• A “C” footjoint is often desirable – this simply means a footjoint where the bottom note you can play is a C. Different footjoints do exist that will take a player to lower registers however are not necessary for the majority of repertoire.

I’m buying for a youngster, and they can’t hold the instrument. What do I do?

This is sometimes a common problem when young children take up the instrument, and there’s certainly an option to work around this. Entry level flutes often can be equipped with a curved headjoint, shortening the overall length of the instrument and making keys easy to reach whilst keeping the proportions and ratio of weight distribution in the player’s posture. Many outfits actually include both the curved headjoint and the standard straight one, so that when a player grows they can “graduate” from the curved headjoint without any more expenditure necessary! A particularly good example of this would be the Trevor James 5x, which is entirely silver plated, and serviced in TJ’s UK factory before even reaching us.
For very young players, it’s entirely possible to start on a fife instead, which is lightweight and smaller in size whilst encouraging the same technique used to play the flute.

What else would I need?

At Millers, we simplify things – our flutes all come as outfits which means a padded case and silver polishing cloth is included within the price to help you maintain your instrument correctly. You can upgrade these if you feel it’s necessary – hard cases are certainly available, and do offer a higher level of protection against accidental knocks and bashes. You may also wish to get hold of a pull-through which is a cloth used to remove condensation from the inside of the instrument. It’s recommended to bring a flute in for a general service once every 6-9 months – mechanisms can loosen which will affect playing. This is generally inexpensive, and at Millers, we offer a 2 year warranty with any instrument which would cover this.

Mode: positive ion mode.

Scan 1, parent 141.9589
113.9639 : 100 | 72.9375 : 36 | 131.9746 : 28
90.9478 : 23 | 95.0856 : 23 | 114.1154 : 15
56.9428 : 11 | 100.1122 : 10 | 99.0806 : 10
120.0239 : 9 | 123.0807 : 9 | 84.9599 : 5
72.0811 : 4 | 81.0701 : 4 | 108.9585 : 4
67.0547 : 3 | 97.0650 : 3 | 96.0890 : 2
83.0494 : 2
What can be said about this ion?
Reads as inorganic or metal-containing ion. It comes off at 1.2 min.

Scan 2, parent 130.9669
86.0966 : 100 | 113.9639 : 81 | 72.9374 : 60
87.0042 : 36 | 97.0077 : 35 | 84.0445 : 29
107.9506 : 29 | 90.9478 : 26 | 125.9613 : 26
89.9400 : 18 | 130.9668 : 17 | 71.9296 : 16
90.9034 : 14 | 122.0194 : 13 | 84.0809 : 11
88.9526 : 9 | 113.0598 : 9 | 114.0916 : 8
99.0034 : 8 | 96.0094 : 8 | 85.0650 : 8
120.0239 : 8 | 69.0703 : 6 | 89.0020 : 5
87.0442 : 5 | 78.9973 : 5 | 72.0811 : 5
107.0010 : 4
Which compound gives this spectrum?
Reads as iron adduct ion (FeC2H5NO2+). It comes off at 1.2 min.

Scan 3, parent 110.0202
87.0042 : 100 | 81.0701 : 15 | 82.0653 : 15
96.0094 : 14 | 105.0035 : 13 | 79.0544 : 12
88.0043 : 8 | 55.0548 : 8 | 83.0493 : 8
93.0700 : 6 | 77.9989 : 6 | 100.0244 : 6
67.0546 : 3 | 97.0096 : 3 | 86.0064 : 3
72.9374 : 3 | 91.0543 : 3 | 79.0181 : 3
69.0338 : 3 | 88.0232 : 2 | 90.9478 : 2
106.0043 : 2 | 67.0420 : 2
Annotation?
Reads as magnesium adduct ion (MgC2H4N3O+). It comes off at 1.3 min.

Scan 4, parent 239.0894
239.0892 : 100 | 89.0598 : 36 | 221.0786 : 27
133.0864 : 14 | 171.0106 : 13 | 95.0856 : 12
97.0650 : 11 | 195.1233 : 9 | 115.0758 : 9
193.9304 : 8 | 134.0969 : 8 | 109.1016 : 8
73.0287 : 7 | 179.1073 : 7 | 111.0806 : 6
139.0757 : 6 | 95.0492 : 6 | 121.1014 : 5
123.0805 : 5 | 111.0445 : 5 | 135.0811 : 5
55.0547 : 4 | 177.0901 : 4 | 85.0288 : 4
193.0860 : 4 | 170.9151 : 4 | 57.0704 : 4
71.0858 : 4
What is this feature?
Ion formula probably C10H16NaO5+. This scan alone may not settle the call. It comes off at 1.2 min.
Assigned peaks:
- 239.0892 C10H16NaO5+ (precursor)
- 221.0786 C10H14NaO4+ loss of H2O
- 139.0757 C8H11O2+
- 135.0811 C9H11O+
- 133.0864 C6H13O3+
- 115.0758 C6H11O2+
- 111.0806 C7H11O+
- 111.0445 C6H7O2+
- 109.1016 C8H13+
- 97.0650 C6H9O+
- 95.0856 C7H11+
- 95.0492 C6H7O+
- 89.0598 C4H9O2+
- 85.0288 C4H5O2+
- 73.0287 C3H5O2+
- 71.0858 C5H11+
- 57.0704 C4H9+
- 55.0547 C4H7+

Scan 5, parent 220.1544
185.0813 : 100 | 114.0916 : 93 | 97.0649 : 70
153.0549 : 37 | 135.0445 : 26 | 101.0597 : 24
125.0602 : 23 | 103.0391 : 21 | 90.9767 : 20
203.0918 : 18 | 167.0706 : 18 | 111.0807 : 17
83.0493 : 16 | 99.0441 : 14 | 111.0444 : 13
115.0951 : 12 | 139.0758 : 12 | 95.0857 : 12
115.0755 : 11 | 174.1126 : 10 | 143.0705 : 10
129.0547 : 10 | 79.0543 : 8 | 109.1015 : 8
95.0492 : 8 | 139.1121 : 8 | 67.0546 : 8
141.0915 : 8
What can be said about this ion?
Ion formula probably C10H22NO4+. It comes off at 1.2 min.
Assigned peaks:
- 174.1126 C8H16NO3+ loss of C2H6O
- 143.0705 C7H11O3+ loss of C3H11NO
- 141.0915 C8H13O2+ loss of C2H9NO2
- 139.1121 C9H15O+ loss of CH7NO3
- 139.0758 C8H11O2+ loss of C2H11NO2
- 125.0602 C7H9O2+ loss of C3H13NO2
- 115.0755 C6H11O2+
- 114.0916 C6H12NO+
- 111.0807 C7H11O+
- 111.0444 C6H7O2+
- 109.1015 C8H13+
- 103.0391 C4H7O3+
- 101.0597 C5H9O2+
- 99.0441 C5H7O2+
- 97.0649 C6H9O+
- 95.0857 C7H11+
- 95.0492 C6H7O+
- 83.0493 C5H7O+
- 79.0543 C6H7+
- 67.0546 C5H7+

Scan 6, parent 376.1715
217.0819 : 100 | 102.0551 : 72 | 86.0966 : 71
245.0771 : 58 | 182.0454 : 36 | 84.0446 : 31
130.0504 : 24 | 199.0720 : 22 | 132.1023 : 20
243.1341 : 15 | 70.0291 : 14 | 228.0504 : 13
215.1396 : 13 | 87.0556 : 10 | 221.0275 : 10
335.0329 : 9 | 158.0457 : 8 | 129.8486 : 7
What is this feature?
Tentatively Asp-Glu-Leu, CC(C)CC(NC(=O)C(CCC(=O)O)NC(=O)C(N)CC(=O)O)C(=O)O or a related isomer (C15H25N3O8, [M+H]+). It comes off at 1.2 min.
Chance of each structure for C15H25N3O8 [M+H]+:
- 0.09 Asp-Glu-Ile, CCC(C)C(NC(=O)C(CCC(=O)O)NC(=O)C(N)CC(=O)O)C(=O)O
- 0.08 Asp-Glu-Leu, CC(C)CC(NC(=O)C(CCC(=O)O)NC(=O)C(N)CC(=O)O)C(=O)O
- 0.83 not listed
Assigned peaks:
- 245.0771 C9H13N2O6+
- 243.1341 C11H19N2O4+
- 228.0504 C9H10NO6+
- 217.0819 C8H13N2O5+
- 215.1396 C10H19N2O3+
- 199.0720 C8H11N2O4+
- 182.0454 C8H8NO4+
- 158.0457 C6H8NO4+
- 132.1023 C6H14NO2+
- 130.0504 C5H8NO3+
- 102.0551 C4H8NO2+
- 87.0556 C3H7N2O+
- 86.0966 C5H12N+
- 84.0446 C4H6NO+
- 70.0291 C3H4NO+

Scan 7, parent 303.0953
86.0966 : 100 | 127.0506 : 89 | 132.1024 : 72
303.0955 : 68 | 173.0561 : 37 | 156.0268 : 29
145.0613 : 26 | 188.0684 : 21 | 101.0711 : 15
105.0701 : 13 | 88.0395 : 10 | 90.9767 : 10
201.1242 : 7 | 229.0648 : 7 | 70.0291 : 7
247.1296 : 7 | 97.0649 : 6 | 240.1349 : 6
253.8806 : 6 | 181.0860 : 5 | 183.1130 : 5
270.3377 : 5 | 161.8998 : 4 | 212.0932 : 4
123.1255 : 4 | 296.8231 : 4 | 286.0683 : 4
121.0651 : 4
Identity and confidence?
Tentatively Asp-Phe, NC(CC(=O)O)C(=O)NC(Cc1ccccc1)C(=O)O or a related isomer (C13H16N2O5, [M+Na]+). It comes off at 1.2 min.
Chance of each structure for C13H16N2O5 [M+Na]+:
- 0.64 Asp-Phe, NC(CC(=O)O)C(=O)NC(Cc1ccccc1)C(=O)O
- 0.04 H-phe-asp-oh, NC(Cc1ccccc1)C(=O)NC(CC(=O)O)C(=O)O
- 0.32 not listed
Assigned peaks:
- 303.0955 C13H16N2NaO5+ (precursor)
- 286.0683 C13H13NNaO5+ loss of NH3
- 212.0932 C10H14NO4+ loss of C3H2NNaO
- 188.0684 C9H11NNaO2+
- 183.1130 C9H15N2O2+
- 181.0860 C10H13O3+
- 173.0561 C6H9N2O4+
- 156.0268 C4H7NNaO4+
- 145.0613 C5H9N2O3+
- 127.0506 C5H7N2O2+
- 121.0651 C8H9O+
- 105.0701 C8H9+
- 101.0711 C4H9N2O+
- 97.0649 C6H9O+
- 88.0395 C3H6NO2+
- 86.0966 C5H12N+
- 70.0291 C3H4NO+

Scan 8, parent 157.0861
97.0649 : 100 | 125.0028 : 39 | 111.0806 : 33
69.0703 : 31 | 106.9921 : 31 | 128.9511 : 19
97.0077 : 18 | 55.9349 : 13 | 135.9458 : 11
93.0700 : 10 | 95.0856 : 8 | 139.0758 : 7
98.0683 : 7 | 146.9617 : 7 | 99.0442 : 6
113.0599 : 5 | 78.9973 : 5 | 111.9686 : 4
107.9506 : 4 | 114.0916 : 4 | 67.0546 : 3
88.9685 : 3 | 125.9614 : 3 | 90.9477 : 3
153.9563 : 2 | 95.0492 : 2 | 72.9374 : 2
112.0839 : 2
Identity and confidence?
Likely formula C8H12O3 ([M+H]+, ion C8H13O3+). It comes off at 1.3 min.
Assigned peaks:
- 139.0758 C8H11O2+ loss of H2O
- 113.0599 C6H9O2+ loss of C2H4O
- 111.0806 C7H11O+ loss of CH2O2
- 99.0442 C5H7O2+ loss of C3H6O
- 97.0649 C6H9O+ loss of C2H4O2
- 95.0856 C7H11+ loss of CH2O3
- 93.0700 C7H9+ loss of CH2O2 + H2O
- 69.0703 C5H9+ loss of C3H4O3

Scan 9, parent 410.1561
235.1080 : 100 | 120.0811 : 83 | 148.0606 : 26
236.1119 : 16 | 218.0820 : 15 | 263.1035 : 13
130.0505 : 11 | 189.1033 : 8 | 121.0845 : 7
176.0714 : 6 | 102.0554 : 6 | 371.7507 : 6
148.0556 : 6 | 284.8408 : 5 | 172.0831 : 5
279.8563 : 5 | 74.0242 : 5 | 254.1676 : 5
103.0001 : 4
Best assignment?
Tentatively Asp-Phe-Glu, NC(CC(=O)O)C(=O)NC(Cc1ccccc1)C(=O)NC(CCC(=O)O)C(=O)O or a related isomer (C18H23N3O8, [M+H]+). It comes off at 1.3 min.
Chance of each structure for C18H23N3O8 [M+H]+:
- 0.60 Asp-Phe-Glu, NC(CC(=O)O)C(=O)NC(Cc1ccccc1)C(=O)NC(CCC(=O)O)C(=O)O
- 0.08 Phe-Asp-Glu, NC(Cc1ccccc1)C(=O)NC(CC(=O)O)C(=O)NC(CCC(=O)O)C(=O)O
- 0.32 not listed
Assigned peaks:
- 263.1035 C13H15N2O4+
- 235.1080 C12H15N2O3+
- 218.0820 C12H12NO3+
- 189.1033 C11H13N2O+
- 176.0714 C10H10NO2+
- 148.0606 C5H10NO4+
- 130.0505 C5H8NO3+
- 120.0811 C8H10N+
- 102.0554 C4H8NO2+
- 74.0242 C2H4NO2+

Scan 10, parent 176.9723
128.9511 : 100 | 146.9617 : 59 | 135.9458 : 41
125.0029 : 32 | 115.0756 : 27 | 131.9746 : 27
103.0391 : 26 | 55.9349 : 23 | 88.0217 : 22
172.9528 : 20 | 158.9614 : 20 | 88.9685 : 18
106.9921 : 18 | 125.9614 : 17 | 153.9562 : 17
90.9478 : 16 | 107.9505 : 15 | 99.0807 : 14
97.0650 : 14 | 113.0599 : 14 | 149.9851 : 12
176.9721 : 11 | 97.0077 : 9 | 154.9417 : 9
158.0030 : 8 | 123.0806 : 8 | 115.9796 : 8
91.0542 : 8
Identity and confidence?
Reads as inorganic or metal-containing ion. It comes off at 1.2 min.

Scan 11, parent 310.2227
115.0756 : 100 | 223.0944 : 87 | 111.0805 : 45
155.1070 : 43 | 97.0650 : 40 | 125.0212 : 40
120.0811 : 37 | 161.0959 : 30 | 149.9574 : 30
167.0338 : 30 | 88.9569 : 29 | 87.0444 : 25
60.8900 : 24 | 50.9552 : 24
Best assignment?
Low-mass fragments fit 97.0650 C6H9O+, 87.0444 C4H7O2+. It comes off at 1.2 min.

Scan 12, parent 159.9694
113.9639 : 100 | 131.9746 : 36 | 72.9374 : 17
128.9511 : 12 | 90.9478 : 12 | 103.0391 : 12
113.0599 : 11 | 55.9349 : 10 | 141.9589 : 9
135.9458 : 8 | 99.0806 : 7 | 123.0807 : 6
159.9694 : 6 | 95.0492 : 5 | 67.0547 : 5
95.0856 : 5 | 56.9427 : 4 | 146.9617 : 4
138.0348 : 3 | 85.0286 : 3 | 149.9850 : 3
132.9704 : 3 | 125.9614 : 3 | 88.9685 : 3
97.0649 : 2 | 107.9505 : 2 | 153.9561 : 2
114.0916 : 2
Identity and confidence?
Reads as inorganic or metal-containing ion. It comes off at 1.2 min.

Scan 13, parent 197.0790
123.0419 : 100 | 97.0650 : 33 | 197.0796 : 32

The next steps

Moving from entry-level to intermediate flutes can be daunting, as there’s a wide variety. Usually, a beginner flute will last a player multiple years, whilst the individual progresses through the first few grades. Really, you will be looking for something with a higher quantity of silver in the headjoint, which will increase purity and consistency of tone. I highly recommend the 10x or even the Cantabile by Trevor James as fantastic intermediate to high level models made with reliable components for an affordable price. You can find our Trevor James range on our website, under the Flutes category! 

Flute is a great instrument to play with a ton of opportunities to get involved with both local groups and larger size ensembles. Finding a teacher is really easy too – many local schools even provide them for their students, and for adult learners, many can be found through a quick Google search. Usually you can take a taster session with an instructor to see how you get on, and then work from there! Start your musical journey today, and never look back.